Premier Christy Clark watched Prime Minister Justin Trudeau make an audacious gamble on Tuesday, then made one of her own on Wednesday.
After four years of sitting out the argument while citing conditions that have to be met, she all but confirmed the B.C. Liberals will endorse the Trans Mountain pipeline.
It sets up a clear difference between the main parties on an environmental showdown. The B.C. Liberals will almost certainly support a tripling of the crude oil flowing to the Lower Mainland and being shipped out to sea. They’ll cite the jobs and the multibillion-dollar benefits it will bring, to both B.C. and the country.
New Democrats, after years of hedging their bets, are going to oppose it, because the environmental risk is too great, a position the B.C. Greens have held throughout.
It won’t be the defining issue, but the environmental lobby’s communication clout will make it one of the highest-visibility ones. They’re about to find out if their issues are as important to voters as they think they are.
Clark isn’t 100 per cent on board yet. There are technical details about new marine-safety regimes to be worked out. The crucial question of an ongoing payment to B.C. for the risk incurred has to be resolved.
But it’s hard to imagine the project didn’t get the full and final approval from Trudeau without some understanding that B.C.’s subject-tos are manageable. A review by the environmental-assessment office is in the works, and Clark said it will be finished soon.
So Wednesday she started preparing to campaign for the project. The five conditions she set (regulatory approvals, First Nations involvement, world-class safety standards on land and sea, and a fair share for B.C.) were always “a path to get to yes,” she said.
“I’m very pleased with the progress that we’ve made, that those projects have made, and that the federal government has made in ensuring they meet the five conditions.”
By her count, they’ve been met or are close to being addressed, “but we aren’t quite there yet.”
On the instant backlash that greeted the federal approval, Clark said the coast is more at risk today with a totally inadequate coast guard than it will be in a few years with improved response capabilities “and perhaps more oil movement.”
The other side of the house appears anxious and uncertain about how this is going to play out, if NDP Leader John Horgan’s reaction Wednesday was any indication.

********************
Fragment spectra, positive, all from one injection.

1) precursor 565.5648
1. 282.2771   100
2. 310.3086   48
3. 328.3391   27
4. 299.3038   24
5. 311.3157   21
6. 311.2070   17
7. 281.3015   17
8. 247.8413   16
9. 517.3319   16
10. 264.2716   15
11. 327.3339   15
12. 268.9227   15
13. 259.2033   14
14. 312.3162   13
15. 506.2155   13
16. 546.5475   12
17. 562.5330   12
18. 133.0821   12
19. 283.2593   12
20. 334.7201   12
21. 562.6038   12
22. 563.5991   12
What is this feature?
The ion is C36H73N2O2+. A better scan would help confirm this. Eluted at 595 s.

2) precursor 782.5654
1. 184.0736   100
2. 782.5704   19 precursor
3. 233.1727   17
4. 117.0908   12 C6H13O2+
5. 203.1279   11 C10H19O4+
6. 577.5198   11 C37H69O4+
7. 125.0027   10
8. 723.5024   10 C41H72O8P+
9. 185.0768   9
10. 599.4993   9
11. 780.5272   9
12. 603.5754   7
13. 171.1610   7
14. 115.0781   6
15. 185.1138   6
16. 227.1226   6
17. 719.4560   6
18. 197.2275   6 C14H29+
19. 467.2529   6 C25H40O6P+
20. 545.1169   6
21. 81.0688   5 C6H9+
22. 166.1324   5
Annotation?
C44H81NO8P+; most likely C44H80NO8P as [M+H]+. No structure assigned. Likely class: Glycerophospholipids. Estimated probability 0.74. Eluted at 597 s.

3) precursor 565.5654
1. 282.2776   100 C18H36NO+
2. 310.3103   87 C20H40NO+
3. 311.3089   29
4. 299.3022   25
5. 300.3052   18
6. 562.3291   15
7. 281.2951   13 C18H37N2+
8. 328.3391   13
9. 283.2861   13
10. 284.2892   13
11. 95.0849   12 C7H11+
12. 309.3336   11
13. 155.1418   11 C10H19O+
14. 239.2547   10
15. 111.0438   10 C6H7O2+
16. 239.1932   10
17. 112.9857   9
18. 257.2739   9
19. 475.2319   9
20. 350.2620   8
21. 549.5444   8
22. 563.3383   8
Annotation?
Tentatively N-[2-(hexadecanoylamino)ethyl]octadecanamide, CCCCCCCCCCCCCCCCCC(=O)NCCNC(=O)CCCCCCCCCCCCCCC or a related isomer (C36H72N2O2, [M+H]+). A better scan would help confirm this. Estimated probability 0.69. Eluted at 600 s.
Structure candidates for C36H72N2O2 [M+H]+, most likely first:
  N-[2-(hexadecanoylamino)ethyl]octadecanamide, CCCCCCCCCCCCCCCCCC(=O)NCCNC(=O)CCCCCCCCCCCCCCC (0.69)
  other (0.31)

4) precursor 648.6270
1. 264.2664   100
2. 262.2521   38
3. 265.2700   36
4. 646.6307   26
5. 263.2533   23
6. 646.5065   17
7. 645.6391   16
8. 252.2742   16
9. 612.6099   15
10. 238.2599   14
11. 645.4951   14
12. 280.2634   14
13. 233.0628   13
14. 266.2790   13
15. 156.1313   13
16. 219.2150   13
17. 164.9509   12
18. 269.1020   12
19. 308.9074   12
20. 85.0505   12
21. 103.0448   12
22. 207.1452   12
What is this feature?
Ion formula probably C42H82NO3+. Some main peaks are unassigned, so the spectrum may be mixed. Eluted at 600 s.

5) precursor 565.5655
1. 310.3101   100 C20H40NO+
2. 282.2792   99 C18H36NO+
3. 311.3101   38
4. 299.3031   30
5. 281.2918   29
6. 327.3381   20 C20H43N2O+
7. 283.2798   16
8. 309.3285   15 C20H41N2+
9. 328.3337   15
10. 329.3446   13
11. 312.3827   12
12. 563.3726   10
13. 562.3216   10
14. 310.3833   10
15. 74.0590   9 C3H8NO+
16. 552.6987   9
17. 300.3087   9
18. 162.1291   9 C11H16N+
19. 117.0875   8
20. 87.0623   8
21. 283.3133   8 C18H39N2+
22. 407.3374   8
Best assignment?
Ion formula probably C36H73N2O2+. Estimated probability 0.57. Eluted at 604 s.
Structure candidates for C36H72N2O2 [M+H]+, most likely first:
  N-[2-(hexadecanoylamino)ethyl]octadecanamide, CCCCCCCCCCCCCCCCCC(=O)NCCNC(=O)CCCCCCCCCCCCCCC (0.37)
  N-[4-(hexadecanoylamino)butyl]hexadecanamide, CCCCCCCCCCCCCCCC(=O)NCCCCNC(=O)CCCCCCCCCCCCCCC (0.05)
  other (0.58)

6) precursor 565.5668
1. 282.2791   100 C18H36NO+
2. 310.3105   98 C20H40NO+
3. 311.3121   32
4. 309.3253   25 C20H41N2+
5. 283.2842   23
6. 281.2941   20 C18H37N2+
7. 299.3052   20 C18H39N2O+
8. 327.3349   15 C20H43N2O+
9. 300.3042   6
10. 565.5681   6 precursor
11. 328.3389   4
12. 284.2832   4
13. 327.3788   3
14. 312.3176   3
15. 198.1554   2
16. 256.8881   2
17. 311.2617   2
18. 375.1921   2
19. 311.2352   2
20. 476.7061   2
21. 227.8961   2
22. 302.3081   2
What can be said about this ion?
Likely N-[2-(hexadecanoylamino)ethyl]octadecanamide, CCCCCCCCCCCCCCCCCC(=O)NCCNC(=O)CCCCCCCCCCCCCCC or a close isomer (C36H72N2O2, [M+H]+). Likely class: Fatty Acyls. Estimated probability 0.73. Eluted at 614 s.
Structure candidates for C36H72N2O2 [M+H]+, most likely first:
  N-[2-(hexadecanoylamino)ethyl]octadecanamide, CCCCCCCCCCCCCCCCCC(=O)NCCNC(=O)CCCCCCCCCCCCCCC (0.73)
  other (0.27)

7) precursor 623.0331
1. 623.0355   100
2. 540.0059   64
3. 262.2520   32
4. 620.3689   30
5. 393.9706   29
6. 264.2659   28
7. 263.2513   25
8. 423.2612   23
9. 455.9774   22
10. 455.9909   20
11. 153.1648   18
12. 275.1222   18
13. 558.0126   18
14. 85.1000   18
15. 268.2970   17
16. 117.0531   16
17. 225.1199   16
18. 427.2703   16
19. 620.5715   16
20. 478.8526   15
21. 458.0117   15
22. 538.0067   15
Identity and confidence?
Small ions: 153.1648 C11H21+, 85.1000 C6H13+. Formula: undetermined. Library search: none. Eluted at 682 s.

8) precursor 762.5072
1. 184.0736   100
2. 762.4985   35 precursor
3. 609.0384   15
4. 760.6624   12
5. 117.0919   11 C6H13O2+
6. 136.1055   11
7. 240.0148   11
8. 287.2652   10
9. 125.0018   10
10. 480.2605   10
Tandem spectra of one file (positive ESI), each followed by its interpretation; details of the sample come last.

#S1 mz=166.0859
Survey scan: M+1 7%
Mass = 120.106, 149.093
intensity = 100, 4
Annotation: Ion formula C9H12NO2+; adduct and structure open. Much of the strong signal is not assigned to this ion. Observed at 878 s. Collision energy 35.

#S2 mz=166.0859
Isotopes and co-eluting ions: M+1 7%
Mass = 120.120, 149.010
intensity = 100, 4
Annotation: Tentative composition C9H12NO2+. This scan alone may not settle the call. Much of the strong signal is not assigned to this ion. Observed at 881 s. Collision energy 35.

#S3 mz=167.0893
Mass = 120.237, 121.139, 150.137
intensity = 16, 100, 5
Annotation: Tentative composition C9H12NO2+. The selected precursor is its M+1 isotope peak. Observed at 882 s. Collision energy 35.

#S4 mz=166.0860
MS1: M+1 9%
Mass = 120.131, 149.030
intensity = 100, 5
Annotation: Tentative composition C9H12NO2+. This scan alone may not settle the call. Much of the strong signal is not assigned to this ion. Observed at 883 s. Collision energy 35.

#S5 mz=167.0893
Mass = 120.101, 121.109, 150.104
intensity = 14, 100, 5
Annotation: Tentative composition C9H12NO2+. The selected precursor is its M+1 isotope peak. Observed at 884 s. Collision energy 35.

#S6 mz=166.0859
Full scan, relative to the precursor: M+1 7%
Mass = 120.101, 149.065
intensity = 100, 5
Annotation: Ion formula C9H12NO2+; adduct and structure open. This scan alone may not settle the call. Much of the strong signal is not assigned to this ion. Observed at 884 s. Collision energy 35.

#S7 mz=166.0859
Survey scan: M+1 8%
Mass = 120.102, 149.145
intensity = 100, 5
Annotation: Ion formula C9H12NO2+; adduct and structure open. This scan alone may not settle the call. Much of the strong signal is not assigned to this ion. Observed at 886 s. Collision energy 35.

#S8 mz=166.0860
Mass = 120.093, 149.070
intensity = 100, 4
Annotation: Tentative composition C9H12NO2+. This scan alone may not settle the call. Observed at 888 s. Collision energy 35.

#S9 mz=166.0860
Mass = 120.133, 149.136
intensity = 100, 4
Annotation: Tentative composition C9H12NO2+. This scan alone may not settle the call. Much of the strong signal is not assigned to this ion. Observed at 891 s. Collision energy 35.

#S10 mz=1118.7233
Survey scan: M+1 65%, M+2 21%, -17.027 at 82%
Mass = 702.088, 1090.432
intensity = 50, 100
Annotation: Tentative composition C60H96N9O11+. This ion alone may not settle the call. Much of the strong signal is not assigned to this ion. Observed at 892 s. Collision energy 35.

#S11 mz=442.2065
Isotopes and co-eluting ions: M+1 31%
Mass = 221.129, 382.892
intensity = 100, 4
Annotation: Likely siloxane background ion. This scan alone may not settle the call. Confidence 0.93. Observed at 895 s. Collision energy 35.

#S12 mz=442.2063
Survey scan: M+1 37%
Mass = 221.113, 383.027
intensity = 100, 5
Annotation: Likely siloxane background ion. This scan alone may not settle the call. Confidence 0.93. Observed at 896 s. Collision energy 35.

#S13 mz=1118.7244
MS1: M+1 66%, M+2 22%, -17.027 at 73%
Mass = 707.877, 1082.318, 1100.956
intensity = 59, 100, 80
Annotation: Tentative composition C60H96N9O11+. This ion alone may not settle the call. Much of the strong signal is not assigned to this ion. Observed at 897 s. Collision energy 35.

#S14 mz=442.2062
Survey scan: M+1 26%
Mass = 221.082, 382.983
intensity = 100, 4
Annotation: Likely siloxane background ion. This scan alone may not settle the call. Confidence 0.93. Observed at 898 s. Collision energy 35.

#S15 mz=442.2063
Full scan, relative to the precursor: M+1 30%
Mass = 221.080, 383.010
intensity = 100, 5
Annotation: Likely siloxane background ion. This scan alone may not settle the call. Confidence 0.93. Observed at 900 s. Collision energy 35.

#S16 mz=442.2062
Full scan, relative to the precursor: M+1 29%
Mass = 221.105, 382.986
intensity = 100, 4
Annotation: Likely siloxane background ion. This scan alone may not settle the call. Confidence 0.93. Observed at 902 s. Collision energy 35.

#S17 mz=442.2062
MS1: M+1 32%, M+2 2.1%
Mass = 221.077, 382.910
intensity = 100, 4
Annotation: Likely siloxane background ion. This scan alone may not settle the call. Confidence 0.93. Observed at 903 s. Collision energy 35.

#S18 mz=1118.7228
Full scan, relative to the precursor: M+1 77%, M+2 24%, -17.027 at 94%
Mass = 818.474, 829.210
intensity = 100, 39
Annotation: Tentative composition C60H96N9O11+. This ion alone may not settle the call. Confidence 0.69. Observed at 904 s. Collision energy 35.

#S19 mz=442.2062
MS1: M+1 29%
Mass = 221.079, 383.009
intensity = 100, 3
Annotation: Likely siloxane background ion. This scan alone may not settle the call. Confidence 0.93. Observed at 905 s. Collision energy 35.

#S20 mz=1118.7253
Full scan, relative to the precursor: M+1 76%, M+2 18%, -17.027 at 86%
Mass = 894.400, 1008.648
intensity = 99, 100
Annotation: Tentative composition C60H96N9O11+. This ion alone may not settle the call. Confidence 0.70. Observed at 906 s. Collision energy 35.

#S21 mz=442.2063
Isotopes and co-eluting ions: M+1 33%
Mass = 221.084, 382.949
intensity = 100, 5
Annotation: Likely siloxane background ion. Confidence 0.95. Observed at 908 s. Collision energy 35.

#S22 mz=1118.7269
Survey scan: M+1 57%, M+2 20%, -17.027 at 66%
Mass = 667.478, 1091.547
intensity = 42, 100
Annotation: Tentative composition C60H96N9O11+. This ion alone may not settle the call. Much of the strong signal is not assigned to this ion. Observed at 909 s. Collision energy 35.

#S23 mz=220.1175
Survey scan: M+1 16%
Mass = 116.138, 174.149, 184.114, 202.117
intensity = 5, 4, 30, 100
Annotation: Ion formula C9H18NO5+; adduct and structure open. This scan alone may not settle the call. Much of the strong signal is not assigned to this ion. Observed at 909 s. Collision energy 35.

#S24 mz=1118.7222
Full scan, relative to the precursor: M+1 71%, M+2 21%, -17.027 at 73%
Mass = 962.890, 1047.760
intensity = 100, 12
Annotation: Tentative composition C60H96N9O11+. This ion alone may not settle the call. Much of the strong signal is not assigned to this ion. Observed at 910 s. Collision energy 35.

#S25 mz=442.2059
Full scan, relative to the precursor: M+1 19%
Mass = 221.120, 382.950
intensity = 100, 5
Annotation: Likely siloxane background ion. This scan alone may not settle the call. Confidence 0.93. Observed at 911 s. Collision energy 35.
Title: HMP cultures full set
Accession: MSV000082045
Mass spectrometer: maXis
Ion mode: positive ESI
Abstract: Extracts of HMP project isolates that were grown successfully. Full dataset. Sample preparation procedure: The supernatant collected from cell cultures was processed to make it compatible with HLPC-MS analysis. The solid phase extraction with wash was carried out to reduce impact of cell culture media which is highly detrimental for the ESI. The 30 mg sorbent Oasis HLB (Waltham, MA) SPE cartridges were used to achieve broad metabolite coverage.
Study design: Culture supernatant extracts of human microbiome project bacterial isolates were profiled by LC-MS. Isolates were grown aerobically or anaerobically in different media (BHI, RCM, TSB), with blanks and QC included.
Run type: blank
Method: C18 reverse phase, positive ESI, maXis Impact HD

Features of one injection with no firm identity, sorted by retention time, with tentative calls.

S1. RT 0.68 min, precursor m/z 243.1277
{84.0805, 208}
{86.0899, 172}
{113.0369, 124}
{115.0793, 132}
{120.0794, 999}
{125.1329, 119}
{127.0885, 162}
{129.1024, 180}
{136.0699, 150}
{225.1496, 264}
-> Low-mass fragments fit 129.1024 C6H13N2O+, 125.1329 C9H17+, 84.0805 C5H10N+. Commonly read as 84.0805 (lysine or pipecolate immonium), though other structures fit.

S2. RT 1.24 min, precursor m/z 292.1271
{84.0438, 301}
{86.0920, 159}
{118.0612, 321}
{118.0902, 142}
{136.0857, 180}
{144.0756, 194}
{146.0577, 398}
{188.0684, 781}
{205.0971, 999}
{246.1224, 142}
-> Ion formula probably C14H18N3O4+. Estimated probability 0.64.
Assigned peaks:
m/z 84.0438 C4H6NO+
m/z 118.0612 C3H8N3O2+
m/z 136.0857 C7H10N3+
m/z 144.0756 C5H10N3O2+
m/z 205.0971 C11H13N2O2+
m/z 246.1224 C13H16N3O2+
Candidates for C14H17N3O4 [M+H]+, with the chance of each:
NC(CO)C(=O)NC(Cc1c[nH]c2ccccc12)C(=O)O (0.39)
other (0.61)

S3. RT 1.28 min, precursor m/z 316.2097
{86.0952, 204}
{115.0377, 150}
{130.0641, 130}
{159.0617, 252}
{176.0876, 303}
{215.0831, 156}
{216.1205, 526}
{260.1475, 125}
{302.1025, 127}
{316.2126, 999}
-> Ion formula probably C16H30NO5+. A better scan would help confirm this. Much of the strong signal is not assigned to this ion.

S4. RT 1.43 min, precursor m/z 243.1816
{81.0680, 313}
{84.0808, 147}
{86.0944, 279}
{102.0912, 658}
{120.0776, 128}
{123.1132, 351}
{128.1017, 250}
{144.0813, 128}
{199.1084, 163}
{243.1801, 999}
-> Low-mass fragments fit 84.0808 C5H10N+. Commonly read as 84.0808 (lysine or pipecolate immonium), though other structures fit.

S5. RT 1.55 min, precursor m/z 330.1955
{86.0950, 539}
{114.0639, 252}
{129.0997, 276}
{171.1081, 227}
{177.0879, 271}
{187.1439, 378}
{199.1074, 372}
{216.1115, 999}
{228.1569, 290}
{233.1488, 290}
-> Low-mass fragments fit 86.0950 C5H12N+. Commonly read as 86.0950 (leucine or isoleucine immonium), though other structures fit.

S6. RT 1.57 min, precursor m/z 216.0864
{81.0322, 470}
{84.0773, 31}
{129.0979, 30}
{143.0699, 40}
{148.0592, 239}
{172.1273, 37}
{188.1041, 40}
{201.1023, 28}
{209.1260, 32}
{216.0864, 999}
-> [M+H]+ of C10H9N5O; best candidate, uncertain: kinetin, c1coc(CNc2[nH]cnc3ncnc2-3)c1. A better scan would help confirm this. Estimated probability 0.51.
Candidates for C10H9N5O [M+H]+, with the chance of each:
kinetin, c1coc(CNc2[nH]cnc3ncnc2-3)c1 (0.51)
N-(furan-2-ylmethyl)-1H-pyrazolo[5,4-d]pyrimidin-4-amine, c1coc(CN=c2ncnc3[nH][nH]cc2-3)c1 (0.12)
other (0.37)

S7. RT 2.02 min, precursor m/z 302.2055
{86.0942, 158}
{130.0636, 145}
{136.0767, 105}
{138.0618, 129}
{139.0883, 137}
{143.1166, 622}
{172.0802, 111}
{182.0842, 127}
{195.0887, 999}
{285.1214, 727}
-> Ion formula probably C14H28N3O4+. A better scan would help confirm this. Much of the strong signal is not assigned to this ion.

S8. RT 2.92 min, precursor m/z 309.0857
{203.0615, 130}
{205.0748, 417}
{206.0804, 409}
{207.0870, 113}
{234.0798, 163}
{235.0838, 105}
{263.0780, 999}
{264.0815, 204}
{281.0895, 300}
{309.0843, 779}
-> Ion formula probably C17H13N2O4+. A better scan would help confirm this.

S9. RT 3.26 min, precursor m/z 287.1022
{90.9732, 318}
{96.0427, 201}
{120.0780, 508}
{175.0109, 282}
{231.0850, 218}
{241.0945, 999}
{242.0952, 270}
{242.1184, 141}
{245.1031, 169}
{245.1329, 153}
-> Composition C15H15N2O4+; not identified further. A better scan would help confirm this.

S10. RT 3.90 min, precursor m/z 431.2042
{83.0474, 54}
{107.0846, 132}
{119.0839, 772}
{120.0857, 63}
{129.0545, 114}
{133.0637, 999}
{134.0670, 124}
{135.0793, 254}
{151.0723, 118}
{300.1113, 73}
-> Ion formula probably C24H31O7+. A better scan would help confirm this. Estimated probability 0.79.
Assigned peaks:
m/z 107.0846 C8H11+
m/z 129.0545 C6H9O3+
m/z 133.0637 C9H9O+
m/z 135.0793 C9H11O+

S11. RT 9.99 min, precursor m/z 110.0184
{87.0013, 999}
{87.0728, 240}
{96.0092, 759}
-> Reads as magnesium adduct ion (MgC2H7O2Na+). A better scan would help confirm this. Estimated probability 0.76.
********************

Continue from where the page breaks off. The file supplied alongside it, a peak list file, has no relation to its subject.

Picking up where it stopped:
Former leader Adrian Dix got burned on the issue in 2013, when his stand against the line was blamed for losing rural votes.
Horgan talked about procedural arguments from years gone by and was unclear about exactly where the party stands. He also downplayed the political importance, saying there are many other issues to talk about, such as affordability and housing.
Last week, he was much more definitive, saying it’s not in the public interest “to have a super-export port, a seven-fold increase in tanker traffic out of the Lower Mainland.
“My constituents don’t want to see more tankers, I don’t want to see more tankers.”
On Wednesday, he downplayed the fact that the NDP government in Alberta has the exact opposite view of the pipeline, saying he and Premier Rachel Notley are good friends, but have different responsibilities. It’s rare to see neighbouring NDP clans with numerous close ties so diametrically opposed on a major issue.
Horgan also downplayed the prospect of an anti-pipeline vote migrating to the Green Party, at the NDP’s expense. Greens started a fundraising pitch keyed off the pipeline decision within minutes of Trudeau’s announcement. “Donate now, so the NDP and the Liberals know exactly where you stand.”
Metro Vancouver is the epicentre of the protest movement. But Clark showed no concern about political risks. If Liberals lose support there, it won’t be the first time Vancouver has turned its back on Clark.
Just So You Know: Clark added an unofficial sixth condition Wednesday: She wants Trudeau to come to B.C. and “share the thinking, talk to the people about why it’s in the national interest.” Notley will be the warmup act for the pipeline push next week, but it’s still going to be a tough sell.